Suppose you can no longer afford to pay child support because you lost your job. Then, requesting a change in child support from the other non-custodial parent and the court is critical.

If the other parent agrees, you can sign a stipulation agreeing to the change. The judge signs the stipulation and enters it as your new court order. If the other parent refuses, you can still opt to reopen your divorce or custody case. You then can file a motion to change child support.

A court can impute income to a parent who is unemployed or underemployed. For example, if a parent cannot work due to a disability, that parent will not get held liable for extra income.

A parent who refuses to work cannot avoid child support payments, though.

How Long Do I Need to Pay Child Support?

Child support gets paid until a child reaches the age of 18. If the child is still in high school, the parent will still need to pay until graduation or when they reach the age of 19.

Further Reading

Here are the additional posts that can assist readers:

Do You Have Child Custody Questions?” – This post provides general information and addresses common questions readers may have regarding child custody.

Tips For Modifying Nevada Child Support” – This post offers tips and guidance for individuals seeking to modify child support orders in Nevada, highlighting important considerations and legal processes.

Nevada Child Support” – This post provides an overview of child support laws and regulations in Nevada, including how child support is calculated and enforced.

5 Things Fathers Should Know About Child Custody” – This post specifically focuses on fathers and provides essential information they should be aware of when dealing with child custody matters.

Unmarried Parents? Win Your Custody Battle Now!” – This post offers guidance and strategies for unmarried parents involved in custody battles, empowering them to navigate the legal process effectively.

Avoid These Mistakes to Keep Custody” – This post highlights common mistakes that individuals should avoid to maintain custody of their children and provides insights on how to safeguard their rights.

Grandparents Rights in Nevada” – This post focuses on the rights of grandparents in Nevada and provides information on how they can pursue visitation or custody rights for their grandchildren.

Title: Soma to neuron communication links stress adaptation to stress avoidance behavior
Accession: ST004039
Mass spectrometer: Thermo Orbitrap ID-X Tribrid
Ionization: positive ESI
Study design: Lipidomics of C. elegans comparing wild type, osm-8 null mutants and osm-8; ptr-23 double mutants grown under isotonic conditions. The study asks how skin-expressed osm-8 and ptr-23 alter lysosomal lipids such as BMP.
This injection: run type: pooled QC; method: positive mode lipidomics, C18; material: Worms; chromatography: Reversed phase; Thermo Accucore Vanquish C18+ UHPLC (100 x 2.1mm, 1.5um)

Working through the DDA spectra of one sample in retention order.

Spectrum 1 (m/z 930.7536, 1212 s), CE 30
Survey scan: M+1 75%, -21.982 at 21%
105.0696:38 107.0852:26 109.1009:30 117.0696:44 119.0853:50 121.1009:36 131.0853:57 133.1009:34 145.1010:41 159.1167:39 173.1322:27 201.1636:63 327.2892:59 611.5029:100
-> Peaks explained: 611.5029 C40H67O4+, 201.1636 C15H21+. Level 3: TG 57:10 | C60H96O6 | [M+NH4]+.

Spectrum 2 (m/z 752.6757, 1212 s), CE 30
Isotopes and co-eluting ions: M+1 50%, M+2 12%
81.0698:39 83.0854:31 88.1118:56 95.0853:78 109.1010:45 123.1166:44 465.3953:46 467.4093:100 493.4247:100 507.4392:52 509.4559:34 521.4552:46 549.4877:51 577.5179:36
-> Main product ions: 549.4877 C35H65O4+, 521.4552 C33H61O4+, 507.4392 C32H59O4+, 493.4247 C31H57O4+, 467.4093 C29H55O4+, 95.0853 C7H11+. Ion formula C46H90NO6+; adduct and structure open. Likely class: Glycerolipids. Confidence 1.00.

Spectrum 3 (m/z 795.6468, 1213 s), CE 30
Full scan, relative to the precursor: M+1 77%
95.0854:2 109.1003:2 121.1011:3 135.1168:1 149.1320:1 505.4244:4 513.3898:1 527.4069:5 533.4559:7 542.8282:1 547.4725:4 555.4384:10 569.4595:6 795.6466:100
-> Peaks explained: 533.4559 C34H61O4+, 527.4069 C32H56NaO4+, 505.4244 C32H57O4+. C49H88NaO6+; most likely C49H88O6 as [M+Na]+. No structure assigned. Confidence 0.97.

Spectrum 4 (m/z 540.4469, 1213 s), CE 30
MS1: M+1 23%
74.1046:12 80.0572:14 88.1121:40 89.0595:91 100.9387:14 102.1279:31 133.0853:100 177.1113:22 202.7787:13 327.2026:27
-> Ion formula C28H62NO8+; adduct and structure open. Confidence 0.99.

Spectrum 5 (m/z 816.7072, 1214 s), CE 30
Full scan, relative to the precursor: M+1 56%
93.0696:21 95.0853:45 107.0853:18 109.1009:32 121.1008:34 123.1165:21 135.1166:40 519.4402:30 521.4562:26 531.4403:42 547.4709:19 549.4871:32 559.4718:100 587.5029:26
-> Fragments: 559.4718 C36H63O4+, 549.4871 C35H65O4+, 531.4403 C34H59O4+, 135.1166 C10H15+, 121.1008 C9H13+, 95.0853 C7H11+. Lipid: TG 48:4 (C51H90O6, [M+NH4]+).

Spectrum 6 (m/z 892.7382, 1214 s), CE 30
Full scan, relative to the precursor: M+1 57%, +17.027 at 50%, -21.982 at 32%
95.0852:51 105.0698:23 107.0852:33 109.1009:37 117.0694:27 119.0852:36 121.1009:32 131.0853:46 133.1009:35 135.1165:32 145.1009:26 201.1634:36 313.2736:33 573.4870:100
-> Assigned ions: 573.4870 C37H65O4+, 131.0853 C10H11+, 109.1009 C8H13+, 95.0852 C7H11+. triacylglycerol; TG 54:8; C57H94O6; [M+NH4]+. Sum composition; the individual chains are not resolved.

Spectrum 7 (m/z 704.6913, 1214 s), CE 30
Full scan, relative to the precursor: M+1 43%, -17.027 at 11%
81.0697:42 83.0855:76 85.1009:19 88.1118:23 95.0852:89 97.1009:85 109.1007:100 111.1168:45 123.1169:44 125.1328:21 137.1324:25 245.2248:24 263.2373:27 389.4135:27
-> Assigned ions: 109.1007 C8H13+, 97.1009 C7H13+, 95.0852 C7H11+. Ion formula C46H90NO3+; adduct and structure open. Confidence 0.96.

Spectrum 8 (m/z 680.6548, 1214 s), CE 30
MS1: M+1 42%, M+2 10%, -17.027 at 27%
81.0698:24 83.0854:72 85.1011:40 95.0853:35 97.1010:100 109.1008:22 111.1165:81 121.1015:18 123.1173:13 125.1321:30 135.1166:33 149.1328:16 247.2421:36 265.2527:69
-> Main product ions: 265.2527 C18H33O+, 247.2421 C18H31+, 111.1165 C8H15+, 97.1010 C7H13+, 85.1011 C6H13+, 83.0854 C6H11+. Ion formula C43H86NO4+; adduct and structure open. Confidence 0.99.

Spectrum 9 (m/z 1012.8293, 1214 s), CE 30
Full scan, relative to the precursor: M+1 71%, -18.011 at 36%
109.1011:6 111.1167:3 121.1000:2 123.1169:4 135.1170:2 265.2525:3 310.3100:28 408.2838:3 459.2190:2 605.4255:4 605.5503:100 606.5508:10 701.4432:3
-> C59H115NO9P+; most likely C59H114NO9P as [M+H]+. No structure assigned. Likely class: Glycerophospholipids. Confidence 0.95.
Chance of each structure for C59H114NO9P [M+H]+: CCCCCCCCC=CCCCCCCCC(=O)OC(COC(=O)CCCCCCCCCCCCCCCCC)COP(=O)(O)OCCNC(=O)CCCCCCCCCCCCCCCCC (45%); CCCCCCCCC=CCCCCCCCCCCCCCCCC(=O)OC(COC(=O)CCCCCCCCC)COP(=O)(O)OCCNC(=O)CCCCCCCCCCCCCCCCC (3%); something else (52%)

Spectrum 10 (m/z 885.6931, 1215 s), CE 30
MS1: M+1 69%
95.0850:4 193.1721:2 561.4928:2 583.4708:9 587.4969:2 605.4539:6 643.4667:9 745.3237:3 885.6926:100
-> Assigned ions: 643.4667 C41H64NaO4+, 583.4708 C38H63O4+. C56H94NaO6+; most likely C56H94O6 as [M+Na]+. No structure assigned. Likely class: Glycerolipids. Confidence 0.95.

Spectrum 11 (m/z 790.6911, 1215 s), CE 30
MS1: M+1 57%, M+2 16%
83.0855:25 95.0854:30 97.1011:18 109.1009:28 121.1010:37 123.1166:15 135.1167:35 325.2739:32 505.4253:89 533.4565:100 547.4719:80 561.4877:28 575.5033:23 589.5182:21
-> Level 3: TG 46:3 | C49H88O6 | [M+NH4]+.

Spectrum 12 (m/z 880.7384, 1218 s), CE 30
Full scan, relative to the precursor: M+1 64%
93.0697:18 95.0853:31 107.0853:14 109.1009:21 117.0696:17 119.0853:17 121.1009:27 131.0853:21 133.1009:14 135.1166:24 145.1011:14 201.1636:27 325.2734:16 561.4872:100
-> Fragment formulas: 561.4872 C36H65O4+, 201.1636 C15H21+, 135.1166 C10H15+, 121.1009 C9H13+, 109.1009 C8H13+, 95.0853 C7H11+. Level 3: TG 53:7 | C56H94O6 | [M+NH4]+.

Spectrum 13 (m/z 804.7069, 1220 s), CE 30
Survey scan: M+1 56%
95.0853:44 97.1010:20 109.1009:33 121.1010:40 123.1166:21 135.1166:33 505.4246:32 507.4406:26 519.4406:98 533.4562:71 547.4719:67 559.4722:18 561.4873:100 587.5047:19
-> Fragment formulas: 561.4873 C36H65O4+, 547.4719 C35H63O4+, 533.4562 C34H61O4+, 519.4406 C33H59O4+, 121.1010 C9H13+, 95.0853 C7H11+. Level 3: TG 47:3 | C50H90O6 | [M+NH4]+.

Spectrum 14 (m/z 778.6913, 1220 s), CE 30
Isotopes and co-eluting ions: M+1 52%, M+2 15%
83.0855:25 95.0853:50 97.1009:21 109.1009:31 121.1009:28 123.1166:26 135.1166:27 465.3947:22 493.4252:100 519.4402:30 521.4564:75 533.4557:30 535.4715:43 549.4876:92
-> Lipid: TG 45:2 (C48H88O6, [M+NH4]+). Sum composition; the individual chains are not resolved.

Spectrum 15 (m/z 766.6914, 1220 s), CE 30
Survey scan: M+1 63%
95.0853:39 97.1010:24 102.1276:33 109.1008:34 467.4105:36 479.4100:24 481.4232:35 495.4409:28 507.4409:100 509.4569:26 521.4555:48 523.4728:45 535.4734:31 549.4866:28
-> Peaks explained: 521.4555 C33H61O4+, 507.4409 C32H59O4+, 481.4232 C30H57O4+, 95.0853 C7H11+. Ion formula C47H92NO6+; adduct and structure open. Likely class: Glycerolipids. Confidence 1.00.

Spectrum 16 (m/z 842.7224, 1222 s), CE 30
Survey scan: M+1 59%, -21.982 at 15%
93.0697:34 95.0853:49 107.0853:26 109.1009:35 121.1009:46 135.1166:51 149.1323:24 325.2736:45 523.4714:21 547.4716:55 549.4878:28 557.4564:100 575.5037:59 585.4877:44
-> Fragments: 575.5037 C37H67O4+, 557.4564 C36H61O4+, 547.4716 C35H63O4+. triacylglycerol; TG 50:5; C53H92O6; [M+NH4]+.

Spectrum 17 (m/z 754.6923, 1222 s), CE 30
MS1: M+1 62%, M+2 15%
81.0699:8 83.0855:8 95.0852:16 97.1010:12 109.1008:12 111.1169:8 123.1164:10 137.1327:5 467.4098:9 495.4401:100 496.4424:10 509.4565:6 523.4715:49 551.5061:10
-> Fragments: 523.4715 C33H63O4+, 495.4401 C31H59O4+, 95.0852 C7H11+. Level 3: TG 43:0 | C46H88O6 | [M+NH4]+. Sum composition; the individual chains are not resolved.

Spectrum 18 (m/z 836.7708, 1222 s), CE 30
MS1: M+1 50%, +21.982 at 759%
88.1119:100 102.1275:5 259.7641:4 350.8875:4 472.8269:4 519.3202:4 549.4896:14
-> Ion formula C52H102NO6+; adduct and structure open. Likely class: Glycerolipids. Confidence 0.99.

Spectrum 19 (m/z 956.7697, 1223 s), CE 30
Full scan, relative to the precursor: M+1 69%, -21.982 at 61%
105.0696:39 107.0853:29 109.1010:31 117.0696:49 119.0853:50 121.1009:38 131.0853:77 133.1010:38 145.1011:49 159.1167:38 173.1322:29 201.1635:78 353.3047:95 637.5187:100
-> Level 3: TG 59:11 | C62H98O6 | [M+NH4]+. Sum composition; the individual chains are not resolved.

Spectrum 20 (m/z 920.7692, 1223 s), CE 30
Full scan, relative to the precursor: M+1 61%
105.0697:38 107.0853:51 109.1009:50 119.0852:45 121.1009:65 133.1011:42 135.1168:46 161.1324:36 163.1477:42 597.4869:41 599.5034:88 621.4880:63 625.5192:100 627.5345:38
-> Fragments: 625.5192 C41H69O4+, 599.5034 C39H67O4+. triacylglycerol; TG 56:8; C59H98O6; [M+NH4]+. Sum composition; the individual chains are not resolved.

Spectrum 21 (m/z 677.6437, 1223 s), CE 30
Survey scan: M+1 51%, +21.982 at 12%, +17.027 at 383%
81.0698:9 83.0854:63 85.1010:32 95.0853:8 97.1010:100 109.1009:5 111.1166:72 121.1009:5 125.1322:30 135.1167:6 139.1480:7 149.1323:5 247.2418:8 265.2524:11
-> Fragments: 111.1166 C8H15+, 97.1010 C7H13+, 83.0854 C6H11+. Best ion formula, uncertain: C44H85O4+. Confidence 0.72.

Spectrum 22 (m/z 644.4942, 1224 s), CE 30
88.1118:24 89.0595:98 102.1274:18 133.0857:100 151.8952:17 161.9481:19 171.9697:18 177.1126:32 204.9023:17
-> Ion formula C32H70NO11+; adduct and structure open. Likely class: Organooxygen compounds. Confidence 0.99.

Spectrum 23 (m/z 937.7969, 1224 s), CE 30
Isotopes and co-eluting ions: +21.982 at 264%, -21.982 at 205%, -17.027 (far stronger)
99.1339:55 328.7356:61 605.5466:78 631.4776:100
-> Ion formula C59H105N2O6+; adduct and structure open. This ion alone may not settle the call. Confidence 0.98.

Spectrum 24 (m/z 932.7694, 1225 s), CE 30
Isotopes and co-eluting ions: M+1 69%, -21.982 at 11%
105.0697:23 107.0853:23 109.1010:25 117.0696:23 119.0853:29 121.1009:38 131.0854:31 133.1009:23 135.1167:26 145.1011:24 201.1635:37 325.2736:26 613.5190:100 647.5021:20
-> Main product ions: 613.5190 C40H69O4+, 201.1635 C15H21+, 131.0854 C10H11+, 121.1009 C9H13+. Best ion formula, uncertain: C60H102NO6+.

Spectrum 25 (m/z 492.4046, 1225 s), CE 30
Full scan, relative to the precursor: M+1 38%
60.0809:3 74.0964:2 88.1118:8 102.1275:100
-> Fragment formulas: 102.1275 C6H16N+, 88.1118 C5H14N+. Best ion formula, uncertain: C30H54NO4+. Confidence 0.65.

103 Things Mothers Should Know About Child Custody in Nevada” – This comprehensive post provides mothers in Nevada with 103 key things they should be aware of regarding child custody, helping them understand the relevant legal aspects.

What are the 5 Types of Custody?” – This post explains the different types of custody arrangements that may be considered in child custody cases, offering readers a clear understanding of the available options.

How Do You Get Full Custody of a Child” – This post explores the process and factors involved in seeking full custody of a child, providing insights and guidance for individuals pursuing this goal.

These posts aim to provide valuable information and support to readers dealing with child custody matters.

Filing in Family Law Cases in Nevada Checklist
Next Steps

What’s Next?

Looking for a Las Vegas child custody attorney in Las Vegas?

Look no further than the Rosenblum Allen Law Firm! Our team of expert attorneys understands your needs and will work hard to get you the results you deserve.

With years of experience, our lawyers know what it takes to win any case regarding being legally separated from or divorced by another partner with kids involved.

We ensure they have their best interests taken care of while ensuring all paperwork is filed diligently and accurately. You won’t regret hiring us as your reliable legal counsel!

Call our office today at (702) 433-2889 so we can start protecting your rights —we’re here waiting for you!

The Reason You Haven’t Hired A Child Custody Attorney Yet​

We’re ready to fight for the rights of your family if you hire us. We’re waiting to jump into action on the behalf of your family.

Sign up for our Newsletter